Once again, we refer to online Bing Maps to provide satellite photographs that help prove this barrow to point about 136.5 degrees from the north. We also use Ordinance Survey maps to calculate altitudes and horizon distances concerning the southernmost rising positions of the sun and moon.
57. The portal of the Stony Littleton long barrow 3,500 BC.
This barrow is believed to be aligned on the winter solstice because rays from the rising sun enter its portal and light up its passage and chambers for several days in late December. But this seems to be an oversimplification of the facts.
So, more work is required here. We need archaeologists to bring their LASER equipment and use it to prove the azimuth of Stoney Littleton's passageway.
My best guess (Not guess, Judgement, as my woodwork teacher used to say) is 136.5, which means that the southernmost sun surpasses the passage, or corridor, by around one and a half degrees, like Stonehenge. This also makes me wonder. Is this long barrow as old as the suggested 3,500 BC?
58. A view out of the portal. We cannot claim this barrow to be perfectly aligned on the winter solstice because the sun, as at Stonehenge, is likely to surpass its axis by one or two degrees. This would, of course, be deliberate!
59. A tale of two horizons. There is no doubt that the Stoney Littleton long barrow effectively pushes the sun and moon further apart, as the above diagram shows.
60. This is what it looks like in practice. Do you see how the land falls away on the right?
This picture shows how the barrow has been positioned to split the horizon into two parts to push the moon further away.
Furthermore, Sirius, the brightest star, followed the sun's path between 3480 and 3,350 BC. Professor John North "Stonehenge: Neolithic Man and the Cosmos 1996".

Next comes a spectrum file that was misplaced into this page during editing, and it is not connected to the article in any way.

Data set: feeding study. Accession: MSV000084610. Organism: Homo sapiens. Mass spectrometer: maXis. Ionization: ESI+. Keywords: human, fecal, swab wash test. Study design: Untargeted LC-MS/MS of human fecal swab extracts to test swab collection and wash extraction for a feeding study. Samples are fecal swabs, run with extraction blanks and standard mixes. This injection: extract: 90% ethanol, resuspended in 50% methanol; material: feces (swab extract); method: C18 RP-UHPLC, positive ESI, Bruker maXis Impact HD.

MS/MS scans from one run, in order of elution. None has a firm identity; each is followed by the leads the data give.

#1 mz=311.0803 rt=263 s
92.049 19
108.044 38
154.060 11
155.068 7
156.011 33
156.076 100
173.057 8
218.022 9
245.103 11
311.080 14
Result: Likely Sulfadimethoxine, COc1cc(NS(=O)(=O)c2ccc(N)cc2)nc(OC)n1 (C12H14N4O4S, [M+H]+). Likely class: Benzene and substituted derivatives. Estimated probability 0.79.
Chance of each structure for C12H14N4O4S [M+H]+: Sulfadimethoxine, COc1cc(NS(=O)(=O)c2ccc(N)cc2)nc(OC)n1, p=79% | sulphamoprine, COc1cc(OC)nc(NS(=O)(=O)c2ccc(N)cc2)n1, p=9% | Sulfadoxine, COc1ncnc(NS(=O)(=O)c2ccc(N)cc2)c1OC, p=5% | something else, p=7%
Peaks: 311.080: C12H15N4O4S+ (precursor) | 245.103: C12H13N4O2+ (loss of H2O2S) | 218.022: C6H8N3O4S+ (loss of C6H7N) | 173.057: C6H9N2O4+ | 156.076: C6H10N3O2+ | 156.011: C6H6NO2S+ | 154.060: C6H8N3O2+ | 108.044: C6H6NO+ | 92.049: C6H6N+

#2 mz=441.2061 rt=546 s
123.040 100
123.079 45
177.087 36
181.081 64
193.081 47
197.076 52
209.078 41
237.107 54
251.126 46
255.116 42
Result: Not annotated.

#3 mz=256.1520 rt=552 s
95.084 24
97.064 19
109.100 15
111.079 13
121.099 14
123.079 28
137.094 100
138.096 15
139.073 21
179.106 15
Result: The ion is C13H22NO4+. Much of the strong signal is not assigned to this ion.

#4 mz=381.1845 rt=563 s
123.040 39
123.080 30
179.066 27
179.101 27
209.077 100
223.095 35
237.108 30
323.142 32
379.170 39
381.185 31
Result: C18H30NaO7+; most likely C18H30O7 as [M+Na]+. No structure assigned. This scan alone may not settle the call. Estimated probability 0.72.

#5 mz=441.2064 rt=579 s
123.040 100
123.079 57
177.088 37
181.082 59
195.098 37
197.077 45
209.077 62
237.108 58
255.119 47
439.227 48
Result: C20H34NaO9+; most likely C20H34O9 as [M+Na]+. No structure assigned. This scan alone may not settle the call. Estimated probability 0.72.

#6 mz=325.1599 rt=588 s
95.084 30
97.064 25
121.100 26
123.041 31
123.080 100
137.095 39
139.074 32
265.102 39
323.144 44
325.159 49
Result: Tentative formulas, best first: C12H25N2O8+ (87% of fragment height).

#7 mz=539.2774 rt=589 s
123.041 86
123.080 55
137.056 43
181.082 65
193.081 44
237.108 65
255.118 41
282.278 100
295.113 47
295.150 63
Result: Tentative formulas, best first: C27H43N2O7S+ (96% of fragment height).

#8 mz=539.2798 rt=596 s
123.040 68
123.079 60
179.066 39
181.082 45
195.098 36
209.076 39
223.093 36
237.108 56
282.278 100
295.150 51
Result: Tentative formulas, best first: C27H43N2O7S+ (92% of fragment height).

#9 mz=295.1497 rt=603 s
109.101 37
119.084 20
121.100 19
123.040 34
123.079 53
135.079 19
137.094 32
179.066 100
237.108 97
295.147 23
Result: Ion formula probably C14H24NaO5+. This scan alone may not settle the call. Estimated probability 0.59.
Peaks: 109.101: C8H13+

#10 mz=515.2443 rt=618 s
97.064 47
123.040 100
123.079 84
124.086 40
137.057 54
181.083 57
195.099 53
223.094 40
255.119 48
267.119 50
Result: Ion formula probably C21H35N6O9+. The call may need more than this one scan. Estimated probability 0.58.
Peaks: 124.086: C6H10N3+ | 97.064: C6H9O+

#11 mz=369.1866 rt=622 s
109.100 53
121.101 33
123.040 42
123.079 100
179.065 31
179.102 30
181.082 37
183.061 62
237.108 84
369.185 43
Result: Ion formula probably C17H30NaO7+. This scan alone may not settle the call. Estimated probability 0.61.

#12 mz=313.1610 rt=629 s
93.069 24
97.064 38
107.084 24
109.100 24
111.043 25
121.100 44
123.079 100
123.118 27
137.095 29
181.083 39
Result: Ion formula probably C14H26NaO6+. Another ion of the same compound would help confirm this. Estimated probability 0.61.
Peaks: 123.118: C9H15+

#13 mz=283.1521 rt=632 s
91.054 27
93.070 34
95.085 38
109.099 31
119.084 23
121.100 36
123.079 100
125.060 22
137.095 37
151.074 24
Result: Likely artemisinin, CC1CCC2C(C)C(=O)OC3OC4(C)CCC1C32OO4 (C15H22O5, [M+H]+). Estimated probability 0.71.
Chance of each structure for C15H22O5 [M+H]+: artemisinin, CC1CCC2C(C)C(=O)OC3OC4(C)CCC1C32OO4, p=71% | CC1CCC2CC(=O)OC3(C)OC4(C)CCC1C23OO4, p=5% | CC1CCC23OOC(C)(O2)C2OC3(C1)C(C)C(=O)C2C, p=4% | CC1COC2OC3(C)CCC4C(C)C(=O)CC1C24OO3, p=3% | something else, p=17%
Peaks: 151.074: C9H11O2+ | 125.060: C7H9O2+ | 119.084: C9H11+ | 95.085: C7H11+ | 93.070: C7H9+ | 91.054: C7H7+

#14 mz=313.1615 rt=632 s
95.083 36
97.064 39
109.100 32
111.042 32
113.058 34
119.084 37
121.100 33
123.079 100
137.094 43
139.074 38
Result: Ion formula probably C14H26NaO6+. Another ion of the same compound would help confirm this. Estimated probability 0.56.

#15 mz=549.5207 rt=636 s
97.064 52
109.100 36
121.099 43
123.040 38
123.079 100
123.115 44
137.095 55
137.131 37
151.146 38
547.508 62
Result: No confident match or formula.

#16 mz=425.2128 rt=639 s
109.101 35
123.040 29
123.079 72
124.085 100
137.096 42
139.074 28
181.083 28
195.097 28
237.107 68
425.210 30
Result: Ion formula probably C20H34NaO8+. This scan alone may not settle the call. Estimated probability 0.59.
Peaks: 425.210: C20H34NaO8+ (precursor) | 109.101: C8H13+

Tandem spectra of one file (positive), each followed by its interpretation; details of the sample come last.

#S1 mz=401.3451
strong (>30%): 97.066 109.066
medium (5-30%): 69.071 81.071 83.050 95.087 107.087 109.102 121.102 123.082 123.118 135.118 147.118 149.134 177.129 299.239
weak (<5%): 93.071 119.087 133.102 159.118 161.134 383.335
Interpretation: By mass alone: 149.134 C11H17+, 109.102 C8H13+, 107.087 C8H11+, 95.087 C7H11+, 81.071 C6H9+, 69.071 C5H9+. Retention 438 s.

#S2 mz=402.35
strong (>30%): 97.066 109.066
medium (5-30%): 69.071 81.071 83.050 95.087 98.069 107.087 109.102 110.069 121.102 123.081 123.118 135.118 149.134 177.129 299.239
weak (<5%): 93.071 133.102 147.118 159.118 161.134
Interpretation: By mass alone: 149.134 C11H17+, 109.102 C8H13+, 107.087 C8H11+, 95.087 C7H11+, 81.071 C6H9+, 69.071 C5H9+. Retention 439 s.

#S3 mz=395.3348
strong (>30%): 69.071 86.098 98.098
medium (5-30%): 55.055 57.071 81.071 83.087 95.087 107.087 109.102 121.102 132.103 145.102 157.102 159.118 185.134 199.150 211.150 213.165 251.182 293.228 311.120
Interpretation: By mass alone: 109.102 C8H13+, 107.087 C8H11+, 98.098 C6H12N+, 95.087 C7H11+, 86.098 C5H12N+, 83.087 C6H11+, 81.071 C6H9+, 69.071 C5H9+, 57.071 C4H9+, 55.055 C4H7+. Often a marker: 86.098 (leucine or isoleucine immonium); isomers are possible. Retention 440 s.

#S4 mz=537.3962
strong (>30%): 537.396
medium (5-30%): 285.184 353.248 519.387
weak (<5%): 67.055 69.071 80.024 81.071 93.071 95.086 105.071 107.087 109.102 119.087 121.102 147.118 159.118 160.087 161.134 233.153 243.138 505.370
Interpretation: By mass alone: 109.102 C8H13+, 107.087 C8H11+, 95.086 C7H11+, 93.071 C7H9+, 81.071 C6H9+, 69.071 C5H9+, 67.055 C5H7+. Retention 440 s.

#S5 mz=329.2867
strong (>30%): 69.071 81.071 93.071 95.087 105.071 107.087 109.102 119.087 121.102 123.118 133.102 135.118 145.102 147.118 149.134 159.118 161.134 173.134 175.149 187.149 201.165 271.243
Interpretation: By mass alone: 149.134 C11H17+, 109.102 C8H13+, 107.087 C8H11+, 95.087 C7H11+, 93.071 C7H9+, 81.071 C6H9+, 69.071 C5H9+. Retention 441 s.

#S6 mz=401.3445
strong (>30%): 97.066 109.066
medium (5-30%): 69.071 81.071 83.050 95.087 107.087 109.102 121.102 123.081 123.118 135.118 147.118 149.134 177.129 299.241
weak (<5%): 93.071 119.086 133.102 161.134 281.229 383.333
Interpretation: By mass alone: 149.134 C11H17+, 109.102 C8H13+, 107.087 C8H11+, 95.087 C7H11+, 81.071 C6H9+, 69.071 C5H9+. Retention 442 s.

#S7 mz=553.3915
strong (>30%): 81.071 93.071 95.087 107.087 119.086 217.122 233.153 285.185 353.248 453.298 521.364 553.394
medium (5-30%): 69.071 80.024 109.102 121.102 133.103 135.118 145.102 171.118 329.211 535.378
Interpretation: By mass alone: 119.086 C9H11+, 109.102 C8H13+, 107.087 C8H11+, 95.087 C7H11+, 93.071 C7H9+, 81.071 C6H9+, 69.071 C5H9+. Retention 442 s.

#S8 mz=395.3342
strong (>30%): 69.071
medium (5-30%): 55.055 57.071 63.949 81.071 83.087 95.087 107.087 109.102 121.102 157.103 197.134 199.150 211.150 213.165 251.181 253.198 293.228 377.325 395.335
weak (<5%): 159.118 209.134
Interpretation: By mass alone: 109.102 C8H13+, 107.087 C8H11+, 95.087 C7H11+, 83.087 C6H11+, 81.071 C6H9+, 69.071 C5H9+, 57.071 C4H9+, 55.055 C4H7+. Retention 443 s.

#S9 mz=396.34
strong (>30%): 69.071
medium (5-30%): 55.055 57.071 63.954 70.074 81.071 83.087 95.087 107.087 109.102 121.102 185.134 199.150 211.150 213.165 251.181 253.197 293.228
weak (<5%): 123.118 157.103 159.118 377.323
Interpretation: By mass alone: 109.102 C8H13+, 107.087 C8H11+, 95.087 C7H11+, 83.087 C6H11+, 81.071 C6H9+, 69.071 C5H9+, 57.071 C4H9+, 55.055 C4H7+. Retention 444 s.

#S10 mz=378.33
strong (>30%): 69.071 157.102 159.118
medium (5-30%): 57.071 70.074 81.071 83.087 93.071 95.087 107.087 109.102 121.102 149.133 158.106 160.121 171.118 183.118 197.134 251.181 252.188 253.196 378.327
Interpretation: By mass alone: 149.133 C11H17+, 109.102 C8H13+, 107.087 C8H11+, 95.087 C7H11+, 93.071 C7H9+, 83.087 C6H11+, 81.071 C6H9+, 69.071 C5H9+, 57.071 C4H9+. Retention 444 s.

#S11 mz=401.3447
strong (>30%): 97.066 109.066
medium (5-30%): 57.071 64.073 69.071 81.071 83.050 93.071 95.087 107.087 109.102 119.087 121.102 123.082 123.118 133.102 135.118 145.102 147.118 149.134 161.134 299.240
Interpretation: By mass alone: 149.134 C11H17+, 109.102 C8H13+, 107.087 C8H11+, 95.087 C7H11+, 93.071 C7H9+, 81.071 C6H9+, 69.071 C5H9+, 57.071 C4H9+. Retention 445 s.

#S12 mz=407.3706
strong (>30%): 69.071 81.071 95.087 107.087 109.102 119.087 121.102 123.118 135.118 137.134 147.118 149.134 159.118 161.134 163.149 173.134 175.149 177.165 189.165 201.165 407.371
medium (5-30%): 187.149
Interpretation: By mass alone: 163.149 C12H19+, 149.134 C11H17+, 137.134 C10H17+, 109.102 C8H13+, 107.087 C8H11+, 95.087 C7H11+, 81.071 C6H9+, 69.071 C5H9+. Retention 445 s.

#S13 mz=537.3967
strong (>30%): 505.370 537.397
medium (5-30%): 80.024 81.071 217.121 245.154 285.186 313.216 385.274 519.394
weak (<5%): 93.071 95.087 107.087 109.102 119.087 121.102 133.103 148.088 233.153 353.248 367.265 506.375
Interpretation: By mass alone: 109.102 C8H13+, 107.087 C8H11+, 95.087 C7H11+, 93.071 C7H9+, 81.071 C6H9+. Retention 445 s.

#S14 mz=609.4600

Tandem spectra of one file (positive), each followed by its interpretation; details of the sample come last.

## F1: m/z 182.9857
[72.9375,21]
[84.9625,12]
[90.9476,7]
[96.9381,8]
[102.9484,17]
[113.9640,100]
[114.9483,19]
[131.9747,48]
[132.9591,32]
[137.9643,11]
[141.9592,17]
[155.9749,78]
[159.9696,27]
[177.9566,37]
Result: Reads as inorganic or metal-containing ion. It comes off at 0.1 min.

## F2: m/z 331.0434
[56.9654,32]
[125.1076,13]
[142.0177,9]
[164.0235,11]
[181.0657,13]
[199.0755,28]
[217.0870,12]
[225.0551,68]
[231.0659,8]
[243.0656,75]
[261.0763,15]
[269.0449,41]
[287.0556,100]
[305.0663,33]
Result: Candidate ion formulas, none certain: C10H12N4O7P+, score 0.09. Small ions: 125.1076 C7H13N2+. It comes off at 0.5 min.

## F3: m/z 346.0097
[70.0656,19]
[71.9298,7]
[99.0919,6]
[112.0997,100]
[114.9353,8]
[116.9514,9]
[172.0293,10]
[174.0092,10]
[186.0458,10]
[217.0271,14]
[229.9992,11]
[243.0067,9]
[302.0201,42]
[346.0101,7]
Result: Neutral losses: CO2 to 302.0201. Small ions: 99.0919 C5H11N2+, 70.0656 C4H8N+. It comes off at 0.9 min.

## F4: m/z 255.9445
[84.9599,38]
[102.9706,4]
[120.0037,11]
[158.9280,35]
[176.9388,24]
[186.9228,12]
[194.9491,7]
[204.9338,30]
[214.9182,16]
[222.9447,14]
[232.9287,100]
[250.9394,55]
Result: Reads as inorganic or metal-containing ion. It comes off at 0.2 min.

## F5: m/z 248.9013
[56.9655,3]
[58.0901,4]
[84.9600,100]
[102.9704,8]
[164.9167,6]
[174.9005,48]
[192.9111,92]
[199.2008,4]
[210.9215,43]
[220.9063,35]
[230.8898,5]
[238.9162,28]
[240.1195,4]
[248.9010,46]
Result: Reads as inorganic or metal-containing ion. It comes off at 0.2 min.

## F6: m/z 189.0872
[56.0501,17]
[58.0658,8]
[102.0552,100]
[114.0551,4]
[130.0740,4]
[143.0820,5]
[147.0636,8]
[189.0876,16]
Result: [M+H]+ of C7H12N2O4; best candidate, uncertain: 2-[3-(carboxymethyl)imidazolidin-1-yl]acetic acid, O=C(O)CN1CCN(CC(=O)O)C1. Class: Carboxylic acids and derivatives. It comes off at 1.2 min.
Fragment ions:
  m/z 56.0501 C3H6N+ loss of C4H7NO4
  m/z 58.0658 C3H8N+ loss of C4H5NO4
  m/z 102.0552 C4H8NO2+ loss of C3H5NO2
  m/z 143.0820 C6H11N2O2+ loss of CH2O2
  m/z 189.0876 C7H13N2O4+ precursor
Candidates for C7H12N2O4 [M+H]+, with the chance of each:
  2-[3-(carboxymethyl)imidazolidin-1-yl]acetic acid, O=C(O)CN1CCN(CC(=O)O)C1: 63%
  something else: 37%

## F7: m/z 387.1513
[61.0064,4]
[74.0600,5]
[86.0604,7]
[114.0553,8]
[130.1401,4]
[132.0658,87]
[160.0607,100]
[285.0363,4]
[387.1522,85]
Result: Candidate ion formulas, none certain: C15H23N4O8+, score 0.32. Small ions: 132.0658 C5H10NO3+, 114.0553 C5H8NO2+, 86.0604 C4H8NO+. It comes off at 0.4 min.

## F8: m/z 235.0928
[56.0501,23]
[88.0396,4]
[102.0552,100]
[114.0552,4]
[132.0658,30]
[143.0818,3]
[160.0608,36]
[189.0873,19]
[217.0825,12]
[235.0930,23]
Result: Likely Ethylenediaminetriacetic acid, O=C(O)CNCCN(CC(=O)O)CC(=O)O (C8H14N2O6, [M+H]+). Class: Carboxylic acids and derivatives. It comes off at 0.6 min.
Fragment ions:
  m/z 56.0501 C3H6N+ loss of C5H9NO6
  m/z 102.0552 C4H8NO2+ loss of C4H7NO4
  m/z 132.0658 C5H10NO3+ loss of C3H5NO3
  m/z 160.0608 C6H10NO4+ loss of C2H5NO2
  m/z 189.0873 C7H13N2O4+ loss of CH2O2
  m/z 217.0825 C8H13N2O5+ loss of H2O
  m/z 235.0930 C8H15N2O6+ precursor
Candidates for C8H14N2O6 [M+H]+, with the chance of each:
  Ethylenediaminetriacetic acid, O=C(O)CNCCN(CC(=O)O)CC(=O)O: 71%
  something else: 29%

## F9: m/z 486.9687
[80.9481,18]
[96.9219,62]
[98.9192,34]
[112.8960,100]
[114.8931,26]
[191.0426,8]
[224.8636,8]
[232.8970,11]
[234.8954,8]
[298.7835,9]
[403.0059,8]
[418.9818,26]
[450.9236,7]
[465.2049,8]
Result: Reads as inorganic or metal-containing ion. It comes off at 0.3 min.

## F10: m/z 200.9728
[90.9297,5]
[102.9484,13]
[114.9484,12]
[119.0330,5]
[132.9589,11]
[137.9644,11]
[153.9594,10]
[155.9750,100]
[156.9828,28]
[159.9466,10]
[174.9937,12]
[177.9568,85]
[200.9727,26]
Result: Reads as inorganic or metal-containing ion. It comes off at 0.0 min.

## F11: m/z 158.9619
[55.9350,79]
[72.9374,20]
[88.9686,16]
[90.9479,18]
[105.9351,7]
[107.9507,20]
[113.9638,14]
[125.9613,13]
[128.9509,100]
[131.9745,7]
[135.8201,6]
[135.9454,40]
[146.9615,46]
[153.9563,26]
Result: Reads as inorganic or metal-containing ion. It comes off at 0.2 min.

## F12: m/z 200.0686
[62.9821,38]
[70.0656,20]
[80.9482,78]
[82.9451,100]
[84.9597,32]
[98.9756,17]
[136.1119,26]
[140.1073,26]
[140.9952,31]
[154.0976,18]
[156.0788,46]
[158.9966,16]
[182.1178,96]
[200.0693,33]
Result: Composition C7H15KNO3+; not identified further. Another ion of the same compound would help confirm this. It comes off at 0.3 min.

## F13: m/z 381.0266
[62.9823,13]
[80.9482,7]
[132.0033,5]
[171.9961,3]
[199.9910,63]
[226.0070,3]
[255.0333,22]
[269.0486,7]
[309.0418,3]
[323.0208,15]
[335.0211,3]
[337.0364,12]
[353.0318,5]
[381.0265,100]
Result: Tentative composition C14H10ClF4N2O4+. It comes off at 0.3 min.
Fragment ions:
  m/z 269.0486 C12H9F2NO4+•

So, as well as sunlight and moonlight, Sirius also entered the tomb.
And let us not forget that Sirius entered Gussage St Michael III at the same time as the sun—a long barrow set inside the six-mile-long Dorset Cursus.
The Stoney Littleton long barrow brought the Sun, the moon, and Sirius together in a place where it was hoped that people buried there would hand over their lives or spirits for some greater purpose.
61. Further reading. Regarding alignments on the sun and moon at Stoney Littleton, Terence Meaden has them covered in his book "Stonehenge: The Secret of the Solstice".
Let's return to Avebury to consider the long barrows of East and West Kennet, which, at 330-foot long each, are the longest in Wiltshire and were meant to work as a pair.
First, the East Kennet long barrow, which has never been excavated. Today, it’s covered from end to end in trees, making it almost impossible to work out its exact azimuth.
62. The East Kennet long barrow alignments. Estimated Azimuth 142 degrees: 38 degrees east of south.
The first thing to notice about this barrow is that unlike Stoney Littleton, whose axis appears to give preference to the sun, the axis of the East Kennet long barrow is nearer the moon.
Furthermore, the builders were aware that the southernmost setting moon appears to roll down Milk Hill every 18.61 years and positioned the barrow in an ideal place to capture it. The winter solstice sets alongside Tan Hill every December.
All this makes me think that there must have been a large standing stone in front of the portal of this barrow (if it has a portal) for reflecting this sun and moonlight into its chambers. Alternatively, it might be fitted with side chambers with a chamber at its rear end.
Minor Standstills shown in the above diagram can be ignored.
63. THE ROLLRIGHT COMPLEX FROM THE SOUTH.
Few see this view of the Rollright Circle and Whispering Knights. The circle, known as the King's men, can be seen on the extreme left. The Whispering Knights are on the extreme right.
The purpose of this picture is to show that the Whispering Knights, unlike the circle, are positioned a little below the horizon. The purpose of which will be explained later.